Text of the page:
Children in Gaza are in desperate need.
Donate today.
By Andrea Andres
5 April 2023

Water is a crucial necessity in nourishing our bodies and sustaining our health. But imagine drinking a glass of water as you usually do, and then falling ill with a dangerous infection.  

Twenty-eight million people worldwide, including many children, are currently affected by cholera. Despite the disease being preventable and easily treatable, it continues to wreak havoc on vulnerable communities, including those in Eastern Africa, Southern Africa, and Syria.  

What is cholera? 

Cholera is a highly contagious bacterial infection that affects the intestines, and is characterised by severe diarrhoea and vomiting.  

Caused by the bacterium, Vibrio cholerae, the disease can also be potentially life-threatening, especially for children under the age of five, who are more vulnerable to extreme symptoms. Sadly, malnourished children are even more at risk.  

The disease is most common in areas with poor sanitation and limited access to clean water and can spread rapidly in crowded or unsanitary conditions. 

While cholera can be treated with antibiotics and rehydration therapy, prompt medical attention is necessary to prevent serious complications and death. Vaccines are also available to help prevent cholera, but sadly are not widely available in many parts of the world. 

UNICEF’s response to cholera globally 

Over the past few years, there has been a significant rise in cholera outbreaks worldwide. In 2022, 30 countries faced cholera outbreaks, which marks an alarming 145% increase compared to the average of the previous five years. For the first time in decades, nations such as Lebanon and Syria reported instances of cholera.  

A young smiling girl washes her hands using a makeshift tap in Malawi.
11-year-old Racheal is seen washing her hands in southern Malawi.
© UNICEF/UN0691909/Chikondi

A severe cholera outbreak is currently ravaging 11 countries in eastern and southern Africa, namely Burundi, Ethiopia, Kenya, Malawi, Mozambique, Somalia, South Africa, South Sudan, Tanzania, Zambia, and Zimbabwe. The disease's spread has been worsened by the catastrophic consequences of floods, droughts, and tropical cyclones. Approximately 5.4 million people, including 2.8 million children, urgently require support to combat the crisis. 

In both Malawi and Mozambique, where the cholera pandemic is exacerbating, UNICEF is focused on mobilising essential life-saving services and supplies with its partners by:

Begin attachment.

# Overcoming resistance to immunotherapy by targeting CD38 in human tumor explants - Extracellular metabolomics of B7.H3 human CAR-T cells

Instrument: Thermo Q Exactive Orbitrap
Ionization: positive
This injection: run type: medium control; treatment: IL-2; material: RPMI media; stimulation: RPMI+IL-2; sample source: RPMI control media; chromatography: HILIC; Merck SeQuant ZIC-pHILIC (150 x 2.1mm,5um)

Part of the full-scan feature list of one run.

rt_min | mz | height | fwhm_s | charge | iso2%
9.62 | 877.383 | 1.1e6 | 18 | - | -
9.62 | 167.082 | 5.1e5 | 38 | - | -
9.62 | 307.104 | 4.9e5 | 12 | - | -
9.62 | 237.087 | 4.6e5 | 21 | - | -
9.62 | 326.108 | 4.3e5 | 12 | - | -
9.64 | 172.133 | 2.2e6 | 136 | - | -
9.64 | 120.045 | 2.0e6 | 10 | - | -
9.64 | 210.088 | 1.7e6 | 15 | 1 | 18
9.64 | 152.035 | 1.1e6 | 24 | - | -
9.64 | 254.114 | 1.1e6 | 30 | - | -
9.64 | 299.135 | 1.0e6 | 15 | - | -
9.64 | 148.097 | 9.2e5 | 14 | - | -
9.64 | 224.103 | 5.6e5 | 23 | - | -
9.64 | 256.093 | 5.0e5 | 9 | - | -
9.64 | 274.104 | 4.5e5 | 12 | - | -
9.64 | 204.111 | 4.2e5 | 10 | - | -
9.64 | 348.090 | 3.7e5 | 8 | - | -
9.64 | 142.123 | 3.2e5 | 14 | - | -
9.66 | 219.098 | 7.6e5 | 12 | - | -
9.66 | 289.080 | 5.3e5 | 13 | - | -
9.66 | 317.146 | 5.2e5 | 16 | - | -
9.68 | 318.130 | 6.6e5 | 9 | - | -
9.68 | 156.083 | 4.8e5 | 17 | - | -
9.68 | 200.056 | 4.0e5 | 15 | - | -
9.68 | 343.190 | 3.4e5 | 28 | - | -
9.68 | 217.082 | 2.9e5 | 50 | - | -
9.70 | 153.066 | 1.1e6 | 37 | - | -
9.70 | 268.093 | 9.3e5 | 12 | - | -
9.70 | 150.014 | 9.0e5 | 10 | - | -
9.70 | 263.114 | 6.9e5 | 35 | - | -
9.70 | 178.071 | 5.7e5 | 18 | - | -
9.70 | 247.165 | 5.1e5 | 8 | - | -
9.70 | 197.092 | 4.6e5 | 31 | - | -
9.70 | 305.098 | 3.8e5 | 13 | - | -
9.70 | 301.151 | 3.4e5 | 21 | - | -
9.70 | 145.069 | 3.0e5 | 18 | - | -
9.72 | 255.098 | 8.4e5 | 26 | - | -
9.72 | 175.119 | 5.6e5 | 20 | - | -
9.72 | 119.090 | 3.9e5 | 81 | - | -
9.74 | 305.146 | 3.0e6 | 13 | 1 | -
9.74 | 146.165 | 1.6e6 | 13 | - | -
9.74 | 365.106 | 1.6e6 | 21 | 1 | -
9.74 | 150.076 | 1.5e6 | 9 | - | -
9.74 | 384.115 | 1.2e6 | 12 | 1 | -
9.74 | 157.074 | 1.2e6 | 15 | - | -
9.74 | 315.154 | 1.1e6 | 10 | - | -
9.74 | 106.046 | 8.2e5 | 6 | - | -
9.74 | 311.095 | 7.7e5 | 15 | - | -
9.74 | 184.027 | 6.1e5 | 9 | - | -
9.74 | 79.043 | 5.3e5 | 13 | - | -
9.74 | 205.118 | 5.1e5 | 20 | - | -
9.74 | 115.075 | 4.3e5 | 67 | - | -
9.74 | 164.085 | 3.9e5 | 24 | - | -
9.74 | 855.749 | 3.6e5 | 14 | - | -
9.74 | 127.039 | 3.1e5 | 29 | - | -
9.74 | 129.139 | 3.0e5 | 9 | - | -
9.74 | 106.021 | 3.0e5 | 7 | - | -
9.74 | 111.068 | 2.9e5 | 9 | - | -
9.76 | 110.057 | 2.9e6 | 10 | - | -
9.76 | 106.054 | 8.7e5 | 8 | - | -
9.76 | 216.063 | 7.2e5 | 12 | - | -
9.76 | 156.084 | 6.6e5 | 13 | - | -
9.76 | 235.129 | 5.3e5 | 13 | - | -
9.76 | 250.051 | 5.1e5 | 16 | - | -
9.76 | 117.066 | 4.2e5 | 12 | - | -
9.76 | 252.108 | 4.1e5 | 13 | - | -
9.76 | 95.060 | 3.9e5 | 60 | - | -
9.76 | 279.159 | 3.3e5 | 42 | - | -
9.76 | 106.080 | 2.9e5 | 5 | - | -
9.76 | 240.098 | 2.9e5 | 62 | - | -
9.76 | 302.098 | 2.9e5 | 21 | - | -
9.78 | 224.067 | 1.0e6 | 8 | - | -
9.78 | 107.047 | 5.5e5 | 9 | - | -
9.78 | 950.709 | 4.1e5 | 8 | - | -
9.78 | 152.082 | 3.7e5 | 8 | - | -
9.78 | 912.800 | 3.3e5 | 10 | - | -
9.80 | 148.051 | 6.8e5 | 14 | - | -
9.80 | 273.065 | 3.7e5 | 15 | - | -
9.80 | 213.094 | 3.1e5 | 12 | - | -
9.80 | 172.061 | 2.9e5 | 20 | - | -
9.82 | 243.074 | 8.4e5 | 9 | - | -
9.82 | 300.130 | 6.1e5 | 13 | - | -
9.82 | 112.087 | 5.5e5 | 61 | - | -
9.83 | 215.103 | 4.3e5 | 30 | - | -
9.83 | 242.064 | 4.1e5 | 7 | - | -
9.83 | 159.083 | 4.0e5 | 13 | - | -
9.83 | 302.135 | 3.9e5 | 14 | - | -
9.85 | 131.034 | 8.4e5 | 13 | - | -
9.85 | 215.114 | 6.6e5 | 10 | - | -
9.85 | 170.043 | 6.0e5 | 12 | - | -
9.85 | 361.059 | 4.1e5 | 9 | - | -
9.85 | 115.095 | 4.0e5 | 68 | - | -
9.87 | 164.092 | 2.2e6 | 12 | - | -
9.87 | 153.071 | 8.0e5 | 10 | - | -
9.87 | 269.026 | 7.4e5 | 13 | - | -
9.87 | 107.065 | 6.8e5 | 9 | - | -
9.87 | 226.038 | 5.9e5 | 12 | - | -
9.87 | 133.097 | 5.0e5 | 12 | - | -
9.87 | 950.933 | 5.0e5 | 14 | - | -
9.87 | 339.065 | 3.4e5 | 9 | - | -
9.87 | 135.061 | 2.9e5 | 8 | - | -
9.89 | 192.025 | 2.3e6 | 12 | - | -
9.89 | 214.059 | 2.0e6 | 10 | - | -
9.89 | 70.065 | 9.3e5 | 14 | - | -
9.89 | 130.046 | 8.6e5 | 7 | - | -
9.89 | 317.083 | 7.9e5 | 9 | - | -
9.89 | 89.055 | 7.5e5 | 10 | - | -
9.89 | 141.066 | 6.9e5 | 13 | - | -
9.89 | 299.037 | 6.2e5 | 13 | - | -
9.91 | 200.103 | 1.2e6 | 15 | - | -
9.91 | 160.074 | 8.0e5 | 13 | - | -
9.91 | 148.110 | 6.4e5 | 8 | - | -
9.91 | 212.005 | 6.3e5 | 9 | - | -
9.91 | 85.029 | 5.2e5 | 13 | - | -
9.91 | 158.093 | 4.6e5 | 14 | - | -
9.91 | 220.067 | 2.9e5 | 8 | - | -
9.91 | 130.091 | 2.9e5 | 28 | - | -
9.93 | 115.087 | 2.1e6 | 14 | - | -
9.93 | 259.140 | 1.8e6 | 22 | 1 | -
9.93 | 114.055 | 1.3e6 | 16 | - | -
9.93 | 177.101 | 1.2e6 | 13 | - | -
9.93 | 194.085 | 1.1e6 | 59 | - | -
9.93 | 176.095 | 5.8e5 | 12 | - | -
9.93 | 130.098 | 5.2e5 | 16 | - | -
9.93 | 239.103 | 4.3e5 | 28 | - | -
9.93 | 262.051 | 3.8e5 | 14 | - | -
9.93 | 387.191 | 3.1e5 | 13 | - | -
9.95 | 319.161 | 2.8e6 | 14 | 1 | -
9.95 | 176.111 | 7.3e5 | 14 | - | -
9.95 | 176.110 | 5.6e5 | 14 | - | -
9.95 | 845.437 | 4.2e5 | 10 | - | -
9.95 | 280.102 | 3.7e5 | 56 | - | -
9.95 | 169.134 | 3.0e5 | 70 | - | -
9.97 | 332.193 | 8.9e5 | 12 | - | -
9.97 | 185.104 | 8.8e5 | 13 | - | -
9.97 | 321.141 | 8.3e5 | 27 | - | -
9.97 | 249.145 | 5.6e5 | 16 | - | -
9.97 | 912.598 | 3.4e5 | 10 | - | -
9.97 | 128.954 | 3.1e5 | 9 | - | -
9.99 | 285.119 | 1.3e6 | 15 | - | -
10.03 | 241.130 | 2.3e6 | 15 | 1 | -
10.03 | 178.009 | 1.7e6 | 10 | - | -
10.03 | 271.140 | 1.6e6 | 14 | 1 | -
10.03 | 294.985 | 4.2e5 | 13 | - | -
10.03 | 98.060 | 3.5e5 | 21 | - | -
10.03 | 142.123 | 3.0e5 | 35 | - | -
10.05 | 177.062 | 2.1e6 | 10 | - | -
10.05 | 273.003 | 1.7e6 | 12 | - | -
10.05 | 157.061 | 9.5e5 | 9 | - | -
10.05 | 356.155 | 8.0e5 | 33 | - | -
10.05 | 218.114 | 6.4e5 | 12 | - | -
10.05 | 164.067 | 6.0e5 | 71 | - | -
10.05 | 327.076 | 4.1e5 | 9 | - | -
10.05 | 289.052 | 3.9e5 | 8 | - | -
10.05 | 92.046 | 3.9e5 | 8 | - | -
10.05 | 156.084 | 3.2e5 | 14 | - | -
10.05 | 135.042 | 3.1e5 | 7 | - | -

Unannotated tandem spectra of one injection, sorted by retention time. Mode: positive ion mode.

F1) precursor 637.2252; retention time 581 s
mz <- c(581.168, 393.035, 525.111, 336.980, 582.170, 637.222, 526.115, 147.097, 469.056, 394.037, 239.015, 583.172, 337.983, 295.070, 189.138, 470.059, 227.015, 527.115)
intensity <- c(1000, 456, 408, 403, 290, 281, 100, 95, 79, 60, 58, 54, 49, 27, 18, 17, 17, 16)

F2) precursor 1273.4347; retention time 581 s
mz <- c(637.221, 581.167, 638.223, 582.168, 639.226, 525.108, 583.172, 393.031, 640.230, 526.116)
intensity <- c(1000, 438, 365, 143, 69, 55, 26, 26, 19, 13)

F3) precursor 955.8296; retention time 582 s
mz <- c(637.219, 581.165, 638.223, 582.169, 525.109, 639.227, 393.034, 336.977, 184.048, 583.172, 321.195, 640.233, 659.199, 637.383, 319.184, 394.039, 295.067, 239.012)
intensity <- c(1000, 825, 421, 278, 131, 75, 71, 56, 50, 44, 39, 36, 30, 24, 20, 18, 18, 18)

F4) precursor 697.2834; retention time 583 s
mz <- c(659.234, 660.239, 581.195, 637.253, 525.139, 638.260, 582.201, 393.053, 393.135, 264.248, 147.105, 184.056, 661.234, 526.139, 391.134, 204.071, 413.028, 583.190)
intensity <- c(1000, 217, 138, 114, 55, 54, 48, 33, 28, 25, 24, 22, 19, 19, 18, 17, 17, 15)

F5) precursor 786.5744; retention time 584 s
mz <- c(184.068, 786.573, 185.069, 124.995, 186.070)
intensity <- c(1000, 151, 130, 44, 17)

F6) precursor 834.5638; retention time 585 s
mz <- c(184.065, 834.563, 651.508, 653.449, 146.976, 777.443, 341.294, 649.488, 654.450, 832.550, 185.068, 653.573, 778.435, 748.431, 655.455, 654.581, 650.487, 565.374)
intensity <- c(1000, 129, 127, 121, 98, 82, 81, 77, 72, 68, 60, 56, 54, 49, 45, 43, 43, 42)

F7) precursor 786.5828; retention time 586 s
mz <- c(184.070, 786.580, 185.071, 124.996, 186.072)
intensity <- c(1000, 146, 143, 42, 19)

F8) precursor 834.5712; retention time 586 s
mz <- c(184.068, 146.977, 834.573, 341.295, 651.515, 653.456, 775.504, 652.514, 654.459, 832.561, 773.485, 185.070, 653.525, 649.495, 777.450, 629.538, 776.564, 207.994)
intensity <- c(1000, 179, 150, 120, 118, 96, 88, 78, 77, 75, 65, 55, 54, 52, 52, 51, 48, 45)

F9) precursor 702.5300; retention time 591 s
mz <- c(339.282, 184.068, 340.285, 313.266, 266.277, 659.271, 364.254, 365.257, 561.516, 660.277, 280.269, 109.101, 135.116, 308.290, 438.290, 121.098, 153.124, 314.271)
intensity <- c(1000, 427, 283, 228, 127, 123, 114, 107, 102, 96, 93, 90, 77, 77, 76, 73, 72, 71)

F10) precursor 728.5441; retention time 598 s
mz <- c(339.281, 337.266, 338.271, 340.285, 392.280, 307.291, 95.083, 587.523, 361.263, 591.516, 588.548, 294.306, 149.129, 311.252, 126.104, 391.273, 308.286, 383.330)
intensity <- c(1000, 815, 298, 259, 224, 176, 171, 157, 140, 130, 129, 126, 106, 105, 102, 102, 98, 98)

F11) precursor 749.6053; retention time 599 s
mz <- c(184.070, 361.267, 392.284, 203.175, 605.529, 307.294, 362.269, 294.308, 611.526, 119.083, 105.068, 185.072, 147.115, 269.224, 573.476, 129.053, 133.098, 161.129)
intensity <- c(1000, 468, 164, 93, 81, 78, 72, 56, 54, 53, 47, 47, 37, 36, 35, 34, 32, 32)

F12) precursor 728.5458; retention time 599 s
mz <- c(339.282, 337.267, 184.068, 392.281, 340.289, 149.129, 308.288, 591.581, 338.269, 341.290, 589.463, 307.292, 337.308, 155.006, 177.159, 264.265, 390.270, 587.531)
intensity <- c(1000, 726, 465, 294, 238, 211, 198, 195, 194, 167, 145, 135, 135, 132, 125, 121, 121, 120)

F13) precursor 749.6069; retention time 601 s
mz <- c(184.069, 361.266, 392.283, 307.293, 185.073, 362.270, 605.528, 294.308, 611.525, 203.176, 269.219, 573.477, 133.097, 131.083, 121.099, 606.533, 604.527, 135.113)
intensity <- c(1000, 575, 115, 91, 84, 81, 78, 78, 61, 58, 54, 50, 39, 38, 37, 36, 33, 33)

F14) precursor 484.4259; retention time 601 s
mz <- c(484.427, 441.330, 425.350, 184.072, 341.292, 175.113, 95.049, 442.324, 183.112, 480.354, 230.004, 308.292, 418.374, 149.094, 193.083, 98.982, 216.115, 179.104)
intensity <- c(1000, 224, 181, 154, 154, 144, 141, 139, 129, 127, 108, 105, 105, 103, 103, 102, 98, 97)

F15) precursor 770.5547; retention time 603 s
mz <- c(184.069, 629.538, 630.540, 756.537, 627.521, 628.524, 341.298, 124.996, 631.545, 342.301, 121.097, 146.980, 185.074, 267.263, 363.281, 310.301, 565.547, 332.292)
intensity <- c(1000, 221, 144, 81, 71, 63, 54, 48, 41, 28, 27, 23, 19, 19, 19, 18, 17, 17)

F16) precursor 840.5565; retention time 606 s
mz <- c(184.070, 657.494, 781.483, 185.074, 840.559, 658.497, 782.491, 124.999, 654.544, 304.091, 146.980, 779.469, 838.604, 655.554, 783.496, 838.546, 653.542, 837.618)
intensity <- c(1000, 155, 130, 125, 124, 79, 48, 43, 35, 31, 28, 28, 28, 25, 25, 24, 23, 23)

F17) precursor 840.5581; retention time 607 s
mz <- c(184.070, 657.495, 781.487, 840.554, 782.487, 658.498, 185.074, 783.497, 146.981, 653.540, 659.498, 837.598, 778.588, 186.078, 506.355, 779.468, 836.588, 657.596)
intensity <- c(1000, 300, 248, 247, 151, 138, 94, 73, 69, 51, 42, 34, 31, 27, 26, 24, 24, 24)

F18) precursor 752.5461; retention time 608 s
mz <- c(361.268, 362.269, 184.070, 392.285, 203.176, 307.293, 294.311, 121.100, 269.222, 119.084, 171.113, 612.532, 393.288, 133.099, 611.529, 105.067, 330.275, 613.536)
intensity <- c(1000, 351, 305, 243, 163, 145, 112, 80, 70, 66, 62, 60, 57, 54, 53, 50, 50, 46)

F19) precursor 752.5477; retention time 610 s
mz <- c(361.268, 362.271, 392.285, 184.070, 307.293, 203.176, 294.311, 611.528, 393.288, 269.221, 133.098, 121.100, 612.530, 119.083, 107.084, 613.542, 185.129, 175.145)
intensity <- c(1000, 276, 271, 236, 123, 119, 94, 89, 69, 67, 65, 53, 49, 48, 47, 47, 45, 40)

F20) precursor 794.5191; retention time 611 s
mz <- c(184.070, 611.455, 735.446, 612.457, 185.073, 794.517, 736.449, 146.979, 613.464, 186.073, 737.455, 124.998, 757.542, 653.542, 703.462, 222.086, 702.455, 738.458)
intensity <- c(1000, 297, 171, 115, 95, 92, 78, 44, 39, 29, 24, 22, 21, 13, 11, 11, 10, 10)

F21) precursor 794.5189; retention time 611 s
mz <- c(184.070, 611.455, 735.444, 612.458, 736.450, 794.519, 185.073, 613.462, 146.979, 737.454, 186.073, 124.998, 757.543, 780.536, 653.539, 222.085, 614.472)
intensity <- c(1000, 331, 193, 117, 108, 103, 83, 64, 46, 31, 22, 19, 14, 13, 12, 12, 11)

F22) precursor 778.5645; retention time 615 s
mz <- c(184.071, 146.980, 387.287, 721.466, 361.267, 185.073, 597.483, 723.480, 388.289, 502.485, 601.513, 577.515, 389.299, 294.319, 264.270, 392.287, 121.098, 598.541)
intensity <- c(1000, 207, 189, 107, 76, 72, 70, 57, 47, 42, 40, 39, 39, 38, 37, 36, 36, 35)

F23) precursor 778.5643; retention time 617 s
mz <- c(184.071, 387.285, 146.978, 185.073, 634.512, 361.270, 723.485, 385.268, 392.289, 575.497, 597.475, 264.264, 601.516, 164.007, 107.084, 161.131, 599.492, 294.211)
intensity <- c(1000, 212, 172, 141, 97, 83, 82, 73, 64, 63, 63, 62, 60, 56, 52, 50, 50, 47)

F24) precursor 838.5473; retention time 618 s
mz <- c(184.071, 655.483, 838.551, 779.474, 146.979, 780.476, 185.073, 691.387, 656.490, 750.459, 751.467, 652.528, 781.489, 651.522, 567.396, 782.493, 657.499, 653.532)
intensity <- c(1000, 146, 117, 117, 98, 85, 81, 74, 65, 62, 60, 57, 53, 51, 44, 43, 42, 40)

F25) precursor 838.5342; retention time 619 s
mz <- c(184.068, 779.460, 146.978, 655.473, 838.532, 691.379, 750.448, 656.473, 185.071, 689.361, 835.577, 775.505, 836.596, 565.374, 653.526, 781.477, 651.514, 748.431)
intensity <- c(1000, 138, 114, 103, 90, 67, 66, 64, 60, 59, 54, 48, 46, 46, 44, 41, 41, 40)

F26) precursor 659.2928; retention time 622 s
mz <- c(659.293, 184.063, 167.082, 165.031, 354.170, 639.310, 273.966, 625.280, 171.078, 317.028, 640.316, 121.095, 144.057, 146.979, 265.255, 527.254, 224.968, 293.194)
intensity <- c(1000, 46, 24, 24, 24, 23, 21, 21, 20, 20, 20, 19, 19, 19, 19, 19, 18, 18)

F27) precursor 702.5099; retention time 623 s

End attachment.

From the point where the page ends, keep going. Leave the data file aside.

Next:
• Providing children with food and safe water 
  • Ensuring children have access to sanitation and hygiene supplies and facilities 
  • Supporting children in continued access to education and other key services 
  • Keeping children safe from harm and providing psychosocial support 
Fabienne is thrilled her nine-year old daughter Rebecca has taken the oral cholera vaccine dose in to protect her from the disease in Haiti.

Protecting her child from cholera

When cholera resurfaced in Haiti, mothers like Fabienne feared for their lives and those of their children.

In 2022, a cholera outbreak in Haiti has had a profound effect on the younger population, with UNICEF cautioning that 40% of the cases affected children.  

Following the start of the outbreak, 90% of the confirmed cholera cases have been found in regions severely affected by the deepening nutrition crisis. Children experiencing severe acute malnutrition are more susceptible to cholera and at least three times more likely to succumb to the disease. 

In collaboration with national authorities and partners, UNICEF has multiplied its efforts to address cholera by delivering: 

  • Cholera kits, ringer lactate sachets, oral rehydration salts sachets, zinc, antibiotics, consumables and PPE material to health departments 
  • Water purifying tablets to a partner hospital in Cite Soleil 
  • 468,160 litres of water distributed by water trucking to 22,290 persons currently living in or displaced from Cite Soleil 

"I am afraid of cholera because there are many issues in this disease. It can kill you. I don't want to lose my life, or to lose my daughter because she's the only child I've got."

A child receives a dose of an oral vaccine in northwest Syria.
A child receives a dose of cholera vaccine during a vaccination campaign in northwest Syria.
© UNICEF/ UN0819548

Since the earthquake in February destroyed homes and contaminated multiple water supplies in Syria, measures have been taken to safeguard children and families from the ongoing cholera epidemic that began in 2022.  

With the World Health Organization (WHO), and in coordination with health authorities, the Syria Immunization Group (SIG), and the Global Alliance for Vaccines (GAVI), UNICEF has kicked off a cholera vaccination campaign in earthquake-hit areas of northwest Syria. 

The path to ending cholera

Whilst cholera is a preventable disease, recent outbreaks highlight that cholera remains a serious threat to families, especially in unstable communities. Unfortunately, there is a shortage of essential cholera treatments, including oral rehydration salts and rapid diagnostic kits, as well as a depletion of oral cholera vaccines. 

Despite the challenges, UNICEF and its partners have developed a global strategy to eliminate cholera as a public health threat by 2030, focusing on approximately 50 countries affected by the disease. 

Stopping cholera is critical for protecting the most vulnerable population - children. As the cholera pandemic intensifies, we must act fast to ensure the health and well-being of our future generations.  

Growing up in a safe environment with clean water is every child’s right. With your support, we can make this happen.